Tonight's pilot is exciting in ways 24 was not. All about humanity and connectivity, it stars Sutherland as Martin Bohm, a guy who has been crushed by fate. His wife was lost in one of the Twin Towers (a detail that seems a bit piled on). Once a reporter, he's down to working as an airport handler to try and make ends meet to help raise his 11-year-old son Jake (David Mazouz). The child is locked in a world of numbers due to severe autism.
His father can not touch him. He feels he can't reach him. The numbers his son keeps leaving, however, may be clues to their connectivity.
Wow. Always with the jokes.
Beautiful Gugu Mbatha-Raw (Undercovers) plays a child care worker who helps put some pieces of this puzzle together. Danny Glover guests as an expert who knows all about these kids with numbers. The showrunner is Tim Kring, and the pilot has many of the earmarks of his earlier series, Heroes--international language and interwoven storylines, dense storytelling.
There is a lot of emotion packed into tonight's pilot. A few too many side stories are packed in as well. Too much hinges on the world's most clear-headed international phone operator.
Still, watch if only to see all of this sorrow and anger and weakness and compassion and love and hurt and hope and triumph flash across Sutherland's face. He's back playing another hero, but this one is nothing like Jack Bauer. It's a gutsy and impressive performance, one that makes Touch touching and compelling. As Bauer would say, check it out, "Dammit!"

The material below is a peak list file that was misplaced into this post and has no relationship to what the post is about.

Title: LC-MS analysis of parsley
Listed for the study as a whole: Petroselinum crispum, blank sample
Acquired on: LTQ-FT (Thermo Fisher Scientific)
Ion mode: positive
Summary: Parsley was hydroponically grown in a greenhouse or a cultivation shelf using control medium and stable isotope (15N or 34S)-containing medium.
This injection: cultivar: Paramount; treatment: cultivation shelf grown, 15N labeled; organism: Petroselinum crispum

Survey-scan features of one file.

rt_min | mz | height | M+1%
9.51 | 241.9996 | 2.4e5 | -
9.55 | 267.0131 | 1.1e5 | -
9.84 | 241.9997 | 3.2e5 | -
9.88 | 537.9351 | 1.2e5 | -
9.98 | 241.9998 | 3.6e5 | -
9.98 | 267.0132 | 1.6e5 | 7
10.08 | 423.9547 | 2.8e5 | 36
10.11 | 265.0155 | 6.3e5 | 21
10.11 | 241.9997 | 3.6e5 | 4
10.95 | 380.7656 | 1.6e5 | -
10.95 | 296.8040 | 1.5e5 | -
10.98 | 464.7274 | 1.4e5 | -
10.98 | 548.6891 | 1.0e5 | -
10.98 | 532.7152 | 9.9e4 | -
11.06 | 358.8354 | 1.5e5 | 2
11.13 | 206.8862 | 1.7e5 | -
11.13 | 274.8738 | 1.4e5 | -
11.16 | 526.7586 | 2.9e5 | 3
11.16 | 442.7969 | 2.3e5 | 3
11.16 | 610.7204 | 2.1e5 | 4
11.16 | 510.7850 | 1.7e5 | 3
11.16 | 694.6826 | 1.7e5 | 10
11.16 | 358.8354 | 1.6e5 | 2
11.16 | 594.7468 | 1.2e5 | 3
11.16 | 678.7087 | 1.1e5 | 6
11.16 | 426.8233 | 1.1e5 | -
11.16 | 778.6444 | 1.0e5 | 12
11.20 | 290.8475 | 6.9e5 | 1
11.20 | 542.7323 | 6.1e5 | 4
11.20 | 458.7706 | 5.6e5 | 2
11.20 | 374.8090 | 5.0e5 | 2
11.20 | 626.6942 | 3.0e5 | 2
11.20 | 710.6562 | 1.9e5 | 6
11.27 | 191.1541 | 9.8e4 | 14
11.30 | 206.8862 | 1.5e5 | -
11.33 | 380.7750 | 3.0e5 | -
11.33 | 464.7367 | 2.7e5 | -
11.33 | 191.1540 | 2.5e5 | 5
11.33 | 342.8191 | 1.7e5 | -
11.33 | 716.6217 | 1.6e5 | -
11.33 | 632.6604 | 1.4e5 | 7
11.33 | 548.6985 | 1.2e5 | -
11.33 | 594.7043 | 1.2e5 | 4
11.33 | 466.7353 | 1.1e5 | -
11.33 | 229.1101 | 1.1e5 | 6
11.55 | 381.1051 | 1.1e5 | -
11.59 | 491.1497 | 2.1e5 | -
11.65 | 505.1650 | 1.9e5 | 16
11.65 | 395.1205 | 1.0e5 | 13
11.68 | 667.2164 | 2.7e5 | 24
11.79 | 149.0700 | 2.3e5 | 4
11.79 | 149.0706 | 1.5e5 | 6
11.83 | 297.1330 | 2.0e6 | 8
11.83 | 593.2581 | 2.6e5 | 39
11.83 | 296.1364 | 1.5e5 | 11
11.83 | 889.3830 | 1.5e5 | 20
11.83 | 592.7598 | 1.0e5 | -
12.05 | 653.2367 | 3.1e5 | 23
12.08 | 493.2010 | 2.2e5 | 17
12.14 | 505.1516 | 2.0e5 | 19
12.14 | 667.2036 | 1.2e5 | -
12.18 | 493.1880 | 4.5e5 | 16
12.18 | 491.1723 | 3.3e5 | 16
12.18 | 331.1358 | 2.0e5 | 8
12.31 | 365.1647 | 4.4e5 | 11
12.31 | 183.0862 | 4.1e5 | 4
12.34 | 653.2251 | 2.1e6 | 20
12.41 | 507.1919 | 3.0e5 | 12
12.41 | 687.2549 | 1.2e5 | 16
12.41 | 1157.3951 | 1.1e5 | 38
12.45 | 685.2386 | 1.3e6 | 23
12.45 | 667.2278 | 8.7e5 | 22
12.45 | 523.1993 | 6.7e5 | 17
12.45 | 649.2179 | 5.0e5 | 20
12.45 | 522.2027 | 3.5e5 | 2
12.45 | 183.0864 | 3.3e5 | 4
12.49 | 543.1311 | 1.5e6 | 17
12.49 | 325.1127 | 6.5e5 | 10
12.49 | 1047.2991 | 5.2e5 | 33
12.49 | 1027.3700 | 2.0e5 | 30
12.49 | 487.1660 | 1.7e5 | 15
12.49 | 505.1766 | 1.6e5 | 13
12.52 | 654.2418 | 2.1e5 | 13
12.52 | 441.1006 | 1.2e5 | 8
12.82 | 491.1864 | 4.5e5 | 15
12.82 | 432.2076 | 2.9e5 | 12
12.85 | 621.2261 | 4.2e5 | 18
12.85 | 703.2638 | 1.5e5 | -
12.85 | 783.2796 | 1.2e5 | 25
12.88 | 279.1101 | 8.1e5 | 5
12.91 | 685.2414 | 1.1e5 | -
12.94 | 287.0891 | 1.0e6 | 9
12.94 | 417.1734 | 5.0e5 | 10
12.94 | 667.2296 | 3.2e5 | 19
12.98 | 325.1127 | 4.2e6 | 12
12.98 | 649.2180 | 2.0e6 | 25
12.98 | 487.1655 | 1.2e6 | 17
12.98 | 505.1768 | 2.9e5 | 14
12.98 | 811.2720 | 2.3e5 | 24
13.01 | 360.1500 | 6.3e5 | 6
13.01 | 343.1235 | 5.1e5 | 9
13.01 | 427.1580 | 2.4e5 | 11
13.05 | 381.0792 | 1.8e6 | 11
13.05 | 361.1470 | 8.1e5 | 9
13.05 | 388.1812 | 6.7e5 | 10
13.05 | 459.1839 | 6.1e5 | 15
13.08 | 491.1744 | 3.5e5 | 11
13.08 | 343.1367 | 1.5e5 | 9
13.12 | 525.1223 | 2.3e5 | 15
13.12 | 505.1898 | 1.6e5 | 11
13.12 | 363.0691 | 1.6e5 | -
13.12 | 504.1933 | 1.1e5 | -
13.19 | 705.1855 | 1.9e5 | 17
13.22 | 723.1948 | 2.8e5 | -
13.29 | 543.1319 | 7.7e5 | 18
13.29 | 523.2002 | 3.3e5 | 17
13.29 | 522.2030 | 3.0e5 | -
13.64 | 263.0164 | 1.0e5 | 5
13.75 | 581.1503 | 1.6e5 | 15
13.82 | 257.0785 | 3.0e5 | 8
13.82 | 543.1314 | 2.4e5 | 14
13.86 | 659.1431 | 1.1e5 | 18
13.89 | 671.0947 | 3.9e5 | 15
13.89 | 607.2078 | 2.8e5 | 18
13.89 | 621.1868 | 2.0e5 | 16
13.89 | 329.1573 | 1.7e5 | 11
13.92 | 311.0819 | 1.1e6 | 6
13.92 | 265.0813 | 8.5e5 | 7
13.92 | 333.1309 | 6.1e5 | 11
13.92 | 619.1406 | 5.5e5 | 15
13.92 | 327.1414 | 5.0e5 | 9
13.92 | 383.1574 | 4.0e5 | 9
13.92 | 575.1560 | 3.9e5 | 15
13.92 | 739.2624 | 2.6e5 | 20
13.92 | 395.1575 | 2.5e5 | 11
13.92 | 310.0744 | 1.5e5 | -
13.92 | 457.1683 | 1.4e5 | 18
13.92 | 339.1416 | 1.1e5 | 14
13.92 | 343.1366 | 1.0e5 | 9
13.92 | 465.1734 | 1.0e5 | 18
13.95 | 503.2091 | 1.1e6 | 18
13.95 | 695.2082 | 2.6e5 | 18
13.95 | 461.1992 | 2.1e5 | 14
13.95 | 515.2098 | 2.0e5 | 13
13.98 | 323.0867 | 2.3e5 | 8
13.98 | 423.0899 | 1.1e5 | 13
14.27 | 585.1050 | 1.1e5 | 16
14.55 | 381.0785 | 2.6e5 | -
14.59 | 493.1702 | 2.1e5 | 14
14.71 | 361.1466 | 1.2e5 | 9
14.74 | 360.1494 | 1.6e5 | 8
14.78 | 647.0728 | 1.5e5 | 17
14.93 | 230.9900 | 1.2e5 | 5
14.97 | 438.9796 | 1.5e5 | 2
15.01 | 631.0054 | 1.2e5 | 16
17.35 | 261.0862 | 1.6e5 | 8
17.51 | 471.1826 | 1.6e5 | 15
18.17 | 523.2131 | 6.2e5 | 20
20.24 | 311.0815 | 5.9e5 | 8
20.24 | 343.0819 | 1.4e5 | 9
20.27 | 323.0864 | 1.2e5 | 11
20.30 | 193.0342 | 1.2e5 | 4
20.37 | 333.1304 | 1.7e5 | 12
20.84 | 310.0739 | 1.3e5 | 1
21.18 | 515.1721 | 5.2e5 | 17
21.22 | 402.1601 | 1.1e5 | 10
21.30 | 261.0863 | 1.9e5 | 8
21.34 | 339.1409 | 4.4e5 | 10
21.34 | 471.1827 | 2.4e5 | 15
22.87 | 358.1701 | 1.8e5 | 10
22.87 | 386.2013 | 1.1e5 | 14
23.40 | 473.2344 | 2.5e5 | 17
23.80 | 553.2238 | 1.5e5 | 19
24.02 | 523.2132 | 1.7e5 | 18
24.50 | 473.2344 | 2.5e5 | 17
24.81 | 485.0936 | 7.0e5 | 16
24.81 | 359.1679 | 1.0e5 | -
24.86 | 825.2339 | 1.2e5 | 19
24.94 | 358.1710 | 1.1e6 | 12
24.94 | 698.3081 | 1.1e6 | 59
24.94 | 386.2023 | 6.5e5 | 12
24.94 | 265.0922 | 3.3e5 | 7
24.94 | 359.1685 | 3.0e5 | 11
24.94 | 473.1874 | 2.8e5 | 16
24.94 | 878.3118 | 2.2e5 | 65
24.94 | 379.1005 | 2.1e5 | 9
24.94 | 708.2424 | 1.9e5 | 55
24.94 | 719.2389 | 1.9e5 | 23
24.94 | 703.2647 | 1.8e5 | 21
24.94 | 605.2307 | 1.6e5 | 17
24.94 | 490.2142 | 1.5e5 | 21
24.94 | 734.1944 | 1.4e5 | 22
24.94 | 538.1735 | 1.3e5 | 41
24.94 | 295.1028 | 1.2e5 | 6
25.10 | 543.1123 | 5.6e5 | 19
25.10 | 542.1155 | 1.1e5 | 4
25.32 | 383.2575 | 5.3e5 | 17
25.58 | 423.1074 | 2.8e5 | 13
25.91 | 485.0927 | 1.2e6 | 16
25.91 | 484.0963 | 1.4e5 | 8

TONIGHT: Helgenberger checks out of CSI

Wednesday is Marg Helgenberger's last day on CSI: Crime Scene Investigation. After 12 seasons and over 250 episodes, the 52-year-old actress is the latest to leave the long-running forensic crime drama. Her final episode is entitled, "Willows in the Wind" (10 p.m., CTV and CBS).
Helgenberger is leaving to open a string of fast food restaurants. They will feature the "Helgenburger," a double stacked patty with or without dressing.
Actually, no, I just made that up. For more on Helgenberger's departure, read this story I wrote which appears in today's Toronto Star.
Hour-long dramas are a marathon, with eight day per episode schedules and plenty of long days in and out of trailers. Still, is leaving a hit show a smart move? I remember years ago asking William Devane why, after eight or nine seasons, he was still doing Knots Landing. I'll never forget his answer: "Never get off the gravy train until the gravy train stops running."